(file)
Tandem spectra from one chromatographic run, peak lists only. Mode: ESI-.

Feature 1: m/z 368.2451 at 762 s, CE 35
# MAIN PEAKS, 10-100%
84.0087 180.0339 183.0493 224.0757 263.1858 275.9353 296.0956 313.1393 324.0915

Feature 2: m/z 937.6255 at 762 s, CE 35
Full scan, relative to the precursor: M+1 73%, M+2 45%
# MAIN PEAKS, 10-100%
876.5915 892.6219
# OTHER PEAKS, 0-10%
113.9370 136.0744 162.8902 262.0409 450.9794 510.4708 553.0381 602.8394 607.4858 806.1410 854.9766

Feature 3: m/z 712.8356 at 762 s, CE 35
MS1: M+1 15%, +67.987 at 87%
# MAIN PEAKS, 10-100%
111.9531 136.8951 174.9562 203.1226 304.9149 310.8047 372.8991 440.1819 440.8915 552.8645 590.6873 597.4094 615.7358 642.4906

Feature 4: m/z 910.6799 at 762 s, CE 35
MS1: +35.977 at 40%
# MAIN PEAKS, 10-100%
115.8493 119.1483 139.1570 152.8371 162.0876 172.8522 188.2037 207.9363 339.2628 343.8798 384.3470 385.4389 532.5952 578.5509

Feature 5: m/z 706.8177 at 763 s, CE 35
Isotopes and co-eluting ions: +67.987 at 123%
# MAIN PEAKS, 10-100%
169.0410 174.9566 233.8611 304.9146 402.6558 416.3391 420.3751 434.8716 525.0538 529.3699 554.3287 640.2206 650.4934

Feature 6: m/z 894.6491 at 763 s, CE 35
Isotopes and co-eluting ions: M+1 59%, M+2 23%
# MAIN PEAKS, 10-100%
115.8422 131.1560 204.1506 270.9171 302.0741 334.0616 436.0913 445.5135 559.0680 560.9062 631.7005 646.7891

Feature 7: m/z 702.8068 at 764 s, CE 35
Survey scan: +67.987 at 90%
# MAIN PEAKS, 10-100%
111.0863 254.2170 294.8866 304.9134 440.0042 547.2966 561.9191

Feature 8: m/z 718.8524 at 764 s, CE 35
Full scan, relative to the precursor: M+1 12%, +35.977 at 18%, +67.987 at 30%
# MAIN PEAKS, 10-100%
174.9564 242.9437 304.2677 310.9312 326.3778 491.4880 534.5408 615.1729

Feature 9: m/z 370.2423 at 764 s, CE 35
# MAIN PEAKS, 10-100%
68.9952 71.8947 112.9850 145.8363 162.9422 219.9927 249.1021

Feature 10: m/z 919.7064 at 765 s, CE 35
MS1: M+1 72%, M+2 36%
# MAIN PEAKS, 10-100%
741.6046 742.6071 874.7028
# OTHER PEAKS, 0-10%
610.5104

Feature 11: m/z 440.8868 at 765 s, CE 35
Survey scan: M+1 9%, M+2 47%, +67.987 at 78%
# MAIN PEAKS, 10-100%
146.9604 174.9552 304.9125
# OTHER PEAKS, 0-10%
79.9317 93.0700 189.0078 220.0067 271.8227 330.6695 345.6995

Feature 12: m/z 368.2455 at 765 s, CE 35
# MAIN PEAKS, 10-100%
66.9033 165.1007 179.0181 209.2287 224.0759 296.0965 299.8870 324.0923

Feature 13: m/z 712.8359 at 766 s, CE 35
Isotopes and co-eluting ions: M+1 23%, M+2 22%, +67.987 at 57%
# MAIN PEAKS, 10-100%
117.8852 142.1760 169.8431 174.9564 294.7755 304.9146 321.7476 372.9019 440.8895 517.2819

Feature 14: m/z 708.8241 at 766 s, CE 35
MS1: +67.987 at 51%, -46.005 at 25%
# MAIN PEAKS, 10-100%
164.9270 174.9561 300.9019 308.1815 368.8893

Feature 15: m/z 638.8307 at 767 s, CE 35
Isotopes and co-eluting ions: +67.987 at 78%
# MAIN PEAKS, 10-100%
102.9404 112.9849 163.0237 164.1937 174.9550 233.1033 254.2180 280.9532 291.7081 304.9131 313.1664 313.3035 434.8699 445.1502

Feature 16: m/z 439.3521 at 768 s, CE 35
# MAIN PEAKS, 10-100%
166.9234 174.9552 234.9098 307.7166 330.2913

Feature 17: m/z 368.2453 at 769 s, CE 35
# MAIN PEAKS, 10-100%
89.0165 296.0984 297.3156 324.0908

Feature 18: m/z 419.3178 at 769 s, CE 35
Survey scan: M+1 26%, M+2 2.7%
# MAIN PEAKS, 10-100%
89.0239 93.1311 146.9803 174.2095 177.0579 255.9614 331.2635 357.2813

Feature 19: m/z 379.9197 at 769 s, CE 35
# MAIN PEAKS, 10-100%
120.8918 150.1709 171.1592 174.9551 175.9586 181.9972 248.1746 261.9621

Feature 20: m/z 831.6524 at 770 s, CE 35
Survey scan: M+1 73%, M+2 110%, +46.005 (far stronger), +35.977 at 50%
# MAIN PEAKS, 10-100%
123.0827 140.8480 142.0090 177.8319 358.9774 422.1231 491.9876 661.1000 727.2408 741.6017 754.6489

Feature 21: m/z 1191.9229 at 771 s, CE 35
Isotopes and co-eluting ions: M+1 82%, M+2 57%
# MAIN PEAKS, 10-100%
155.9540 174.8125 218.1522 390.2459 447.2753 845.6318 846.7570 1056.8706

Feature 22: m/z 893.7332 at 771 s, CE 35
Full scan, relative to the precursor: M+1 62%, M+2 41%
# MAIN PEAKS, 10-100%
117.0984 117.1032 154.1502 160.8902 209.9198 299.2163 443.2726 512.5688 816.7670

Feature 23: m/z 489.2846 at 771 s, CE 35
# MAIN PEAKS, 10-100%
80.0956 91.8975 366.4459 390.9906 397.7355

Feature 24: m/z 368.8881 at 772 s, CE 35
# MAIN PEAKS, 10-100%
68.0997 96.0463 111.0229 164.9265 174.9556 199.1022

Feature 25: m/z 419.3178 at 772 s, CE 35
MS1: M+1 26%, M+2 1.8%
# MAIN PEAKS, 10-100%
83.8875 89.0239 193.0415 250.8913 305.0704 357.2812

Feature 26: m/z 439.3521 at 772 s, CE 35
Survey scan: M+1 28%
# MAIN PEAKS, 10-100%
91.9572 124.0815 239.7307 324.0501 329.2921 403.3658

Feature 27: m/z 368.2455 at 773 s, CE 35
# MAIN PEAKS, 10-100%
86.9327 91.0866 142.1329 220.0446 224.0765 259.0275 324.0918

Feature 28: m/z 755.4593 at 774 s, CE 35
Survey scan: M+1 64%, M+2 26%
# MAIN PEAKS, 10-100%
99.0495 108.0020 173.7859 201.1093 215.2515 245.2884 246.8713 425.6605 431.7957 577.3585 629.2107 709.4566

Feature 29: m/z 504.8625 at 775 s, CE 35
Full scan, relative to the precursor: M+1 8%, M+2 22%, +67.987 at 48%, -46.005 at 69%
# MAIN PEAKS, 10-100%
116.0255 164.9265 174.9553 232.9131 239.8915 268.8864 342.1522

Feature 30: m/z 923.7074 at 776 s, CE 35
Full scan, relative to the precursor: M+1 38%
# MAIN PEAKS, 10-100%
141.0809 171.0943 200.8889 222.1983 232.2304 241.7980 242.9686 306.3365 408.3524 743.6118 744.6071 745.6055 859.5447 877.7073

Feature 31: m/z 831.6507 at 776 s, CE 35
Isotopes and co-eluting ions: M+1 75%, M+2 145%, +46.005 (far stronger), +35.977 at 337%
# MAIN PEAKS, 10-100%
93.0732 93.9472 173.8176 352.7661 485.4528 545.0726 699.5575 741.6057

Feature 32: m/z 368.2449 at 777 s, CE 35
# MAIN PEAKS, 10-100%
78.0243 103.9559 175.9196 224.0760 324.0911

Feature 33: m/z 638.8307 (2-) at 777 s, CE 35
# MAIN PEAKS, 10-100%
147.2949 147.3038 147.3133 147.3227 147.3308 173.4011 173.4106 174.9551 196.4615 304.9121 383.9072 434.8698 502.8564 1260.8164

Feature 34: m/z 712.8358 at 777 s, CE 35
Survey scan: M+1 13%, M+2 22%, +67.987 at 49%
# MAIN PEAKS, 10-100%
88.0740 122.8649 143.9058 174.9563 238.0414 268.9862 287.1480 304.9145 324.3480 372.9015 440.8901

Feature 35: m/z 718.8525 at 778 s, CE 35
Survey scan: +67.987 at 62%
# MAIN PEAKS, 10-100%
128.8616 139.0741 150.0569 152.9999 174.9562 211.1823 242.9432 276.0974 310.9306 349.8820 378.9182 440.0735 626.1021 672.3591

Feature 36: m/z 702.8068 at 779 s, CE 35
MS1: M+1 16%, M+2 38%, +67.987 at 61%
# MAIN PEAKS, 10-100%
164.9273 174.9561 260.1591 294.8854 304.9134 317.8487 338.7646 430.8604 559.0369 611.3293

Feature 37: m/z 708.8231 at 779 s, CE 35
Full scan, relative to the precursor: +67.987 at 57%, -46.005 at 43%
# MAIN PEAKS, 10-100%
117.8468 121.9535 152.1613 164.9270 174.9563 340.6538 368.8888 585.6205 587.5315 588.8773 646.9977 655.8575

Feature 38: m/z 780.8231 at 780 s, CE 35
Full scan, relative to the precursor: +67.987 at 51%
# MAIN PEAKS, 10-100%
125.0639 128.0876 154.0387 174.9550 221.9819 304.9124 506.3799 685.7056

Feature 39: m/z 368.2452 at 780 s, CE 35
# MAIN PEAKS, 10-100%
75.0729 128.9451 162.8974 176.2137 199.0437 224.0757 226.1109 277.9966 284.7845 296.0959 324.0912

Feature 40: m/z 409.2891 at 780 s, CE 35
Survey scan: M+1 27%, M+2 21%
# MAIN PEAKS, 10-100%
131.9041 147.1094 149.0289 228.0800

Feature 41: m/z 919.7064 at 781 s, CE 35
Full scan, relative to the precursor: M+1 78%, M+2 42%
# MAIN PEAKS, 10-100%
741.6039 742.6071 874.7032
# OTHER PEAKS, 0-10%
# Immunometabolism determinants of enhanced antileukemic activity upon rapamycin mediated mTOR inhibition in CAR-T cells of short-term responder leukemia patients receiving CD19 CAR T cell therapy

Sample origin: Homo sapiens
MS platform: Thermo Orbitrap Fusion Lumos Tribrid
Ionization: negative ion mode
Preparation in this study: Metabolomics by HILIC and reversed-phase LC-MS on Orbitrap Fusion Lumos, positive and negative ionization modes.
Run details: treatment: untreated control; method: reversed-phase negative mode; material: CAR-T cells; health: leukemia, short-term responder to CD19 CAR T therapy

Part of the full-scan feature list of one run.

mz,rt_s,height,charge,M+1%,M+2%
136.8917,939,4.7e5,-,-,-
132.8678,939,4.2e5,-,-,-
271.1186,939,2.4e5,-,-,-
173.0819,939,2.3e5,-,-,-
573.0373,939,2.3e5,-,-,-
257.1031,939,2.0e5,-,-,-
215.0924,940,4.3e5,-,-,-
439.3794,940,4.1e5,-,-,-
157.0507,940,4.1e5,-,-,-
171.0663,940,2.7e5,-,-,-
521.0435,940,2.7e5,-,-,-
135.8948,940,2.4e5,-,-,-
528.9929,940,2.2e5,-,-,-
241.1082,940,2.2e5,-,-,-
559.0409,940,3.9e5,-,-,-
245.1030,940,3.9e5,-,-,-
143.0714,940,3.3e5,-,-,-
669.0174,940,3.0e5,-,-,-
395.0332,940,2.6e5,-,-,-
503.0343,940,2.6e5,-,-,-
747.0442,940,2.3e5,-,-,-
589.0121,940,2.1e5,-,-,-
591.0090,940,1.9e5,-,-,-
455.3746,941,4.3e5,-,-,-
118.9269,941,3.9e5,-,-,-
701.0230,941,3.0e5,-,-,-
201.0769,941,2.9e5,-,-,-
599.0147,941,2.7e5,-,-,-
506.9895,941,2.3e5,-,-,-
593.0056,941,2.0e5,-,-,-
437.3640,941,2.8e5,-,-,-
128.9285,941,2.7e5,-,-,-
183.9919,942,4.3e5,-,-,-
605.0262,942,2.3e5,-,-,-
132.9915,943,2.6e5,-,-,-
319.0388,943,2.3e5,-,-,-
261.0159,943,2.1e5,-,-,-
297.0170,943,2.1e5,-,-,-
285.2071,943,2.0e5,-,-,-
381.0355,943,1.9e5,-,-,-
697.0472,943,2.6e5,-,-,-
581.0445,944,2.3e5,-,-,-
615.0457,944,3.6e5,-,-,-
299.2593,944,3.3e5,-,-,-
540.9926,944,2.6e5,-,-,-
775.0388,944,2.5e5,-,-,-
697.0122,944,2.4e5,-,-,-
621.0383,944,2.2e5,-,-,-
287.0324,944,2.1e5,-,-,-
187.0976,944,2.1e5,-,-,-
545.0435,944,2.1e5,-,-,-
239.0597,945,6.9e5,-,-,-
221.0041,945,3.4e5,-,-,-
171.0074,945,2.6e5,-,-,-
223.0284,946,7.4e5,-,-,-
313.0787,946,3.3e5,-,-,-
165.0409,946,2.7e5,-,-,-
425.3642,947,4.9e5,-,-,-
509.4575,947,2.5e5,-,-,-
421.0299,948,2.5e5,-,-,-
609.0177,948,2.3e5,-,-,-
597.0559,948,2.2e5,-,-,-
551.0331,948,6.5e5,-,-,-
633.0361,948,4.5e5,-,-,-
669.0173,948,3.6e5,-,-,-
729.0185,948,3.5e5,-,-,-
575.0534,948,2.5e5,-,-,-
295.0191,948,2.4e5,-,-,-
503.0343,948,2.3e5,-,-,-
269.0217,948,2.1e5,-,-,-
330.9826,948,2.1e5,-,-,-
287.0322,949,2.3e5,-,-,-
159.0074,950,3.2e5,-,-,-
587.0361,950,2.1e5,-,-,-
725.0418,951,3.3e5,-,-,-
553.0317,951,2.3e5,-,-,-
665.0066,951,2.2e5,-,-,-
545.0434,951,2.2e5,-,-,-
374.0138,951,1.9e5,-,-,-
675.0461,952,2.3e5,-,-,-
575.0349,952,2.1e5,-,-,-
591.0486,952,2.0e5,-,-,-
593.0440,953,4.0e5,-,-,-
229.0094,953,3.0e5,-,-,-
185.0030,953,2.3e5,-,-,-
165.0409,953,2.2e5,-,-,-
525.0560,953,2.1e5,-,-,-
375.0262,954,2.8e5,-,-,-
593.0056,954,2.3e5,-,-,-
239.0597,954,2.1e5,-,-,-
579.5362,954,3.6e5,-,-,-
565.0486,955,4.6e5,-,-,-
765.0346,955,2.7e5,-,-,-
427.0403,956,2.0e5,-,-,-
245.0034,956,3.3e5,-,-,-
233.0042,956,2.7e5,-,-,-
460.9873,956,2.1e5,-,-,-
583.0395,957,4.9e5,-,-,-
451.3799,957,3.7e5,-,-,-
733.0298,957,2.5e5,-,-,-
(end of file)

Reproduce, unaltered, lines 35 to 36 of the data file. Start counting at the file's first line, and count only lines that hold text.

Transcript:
Feature 9: m/z 370.2423 at 764 s, CE 35
# MAIN PEAKS, 10-100%